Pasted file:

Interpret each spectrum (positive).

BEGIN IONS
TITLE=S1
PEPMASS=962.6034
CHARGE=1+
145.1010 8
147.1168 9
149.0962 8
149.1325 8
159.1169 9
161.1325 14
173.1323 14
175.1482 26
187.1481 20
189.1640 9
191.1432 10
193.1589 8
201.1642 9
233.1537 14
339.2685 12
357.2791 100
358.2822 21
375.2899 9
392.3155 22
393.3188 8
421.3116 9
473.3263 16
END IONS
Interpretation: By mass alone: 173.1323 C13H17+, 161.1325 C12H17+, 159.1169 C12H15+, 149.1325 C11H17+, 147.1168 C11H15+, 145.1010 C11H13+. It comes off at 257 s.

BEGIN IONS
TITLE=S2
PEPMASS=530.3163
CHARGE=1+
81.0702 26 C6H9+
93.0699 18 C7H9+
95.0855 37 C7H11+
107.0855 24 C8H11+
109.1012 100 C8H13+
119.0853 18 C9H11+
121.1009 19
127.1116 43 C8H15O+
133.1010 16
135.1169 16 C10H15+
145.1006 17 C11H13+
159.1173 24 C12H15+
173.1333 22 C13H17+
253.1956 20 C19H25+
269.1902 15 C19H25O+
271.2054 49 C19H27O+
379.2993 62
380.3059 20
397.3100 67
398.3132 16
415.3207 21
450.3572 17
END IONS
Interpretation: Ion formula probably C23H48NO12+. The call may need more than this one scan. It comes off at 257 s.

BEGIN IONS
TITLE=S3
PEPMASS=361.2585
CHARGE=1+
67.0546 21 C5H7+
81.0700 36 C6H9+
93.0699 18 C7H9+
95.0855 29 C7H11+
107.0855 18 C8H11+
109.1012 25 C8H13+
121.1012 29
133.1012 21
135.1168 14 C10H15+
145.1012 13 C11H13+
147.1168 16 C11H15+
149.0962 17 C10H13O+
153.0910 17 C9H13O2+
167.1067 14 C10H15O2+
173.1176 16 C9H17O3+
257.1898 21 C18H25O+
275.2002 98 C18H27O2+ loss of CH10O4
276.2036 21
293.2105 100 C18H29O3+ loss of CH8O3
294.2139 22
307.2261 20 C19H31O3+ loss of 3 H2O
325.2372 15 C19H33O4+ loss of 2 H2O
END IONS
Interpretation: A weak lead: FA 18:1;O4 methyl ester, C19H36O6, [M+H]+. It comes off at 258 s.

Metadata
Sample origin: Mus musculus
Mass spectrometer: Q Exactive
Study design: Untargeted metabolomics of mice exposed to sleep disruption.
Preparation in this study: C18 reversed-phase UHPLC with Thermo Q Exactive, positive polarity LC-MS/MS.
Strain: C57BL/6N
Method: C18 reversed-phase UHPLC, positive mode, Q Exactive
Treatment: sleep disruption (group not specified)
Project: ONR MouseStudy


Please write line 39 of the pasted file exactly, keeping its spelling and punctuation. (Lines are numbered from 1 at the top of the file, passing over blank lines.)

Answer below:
119.0853 18 C9H11+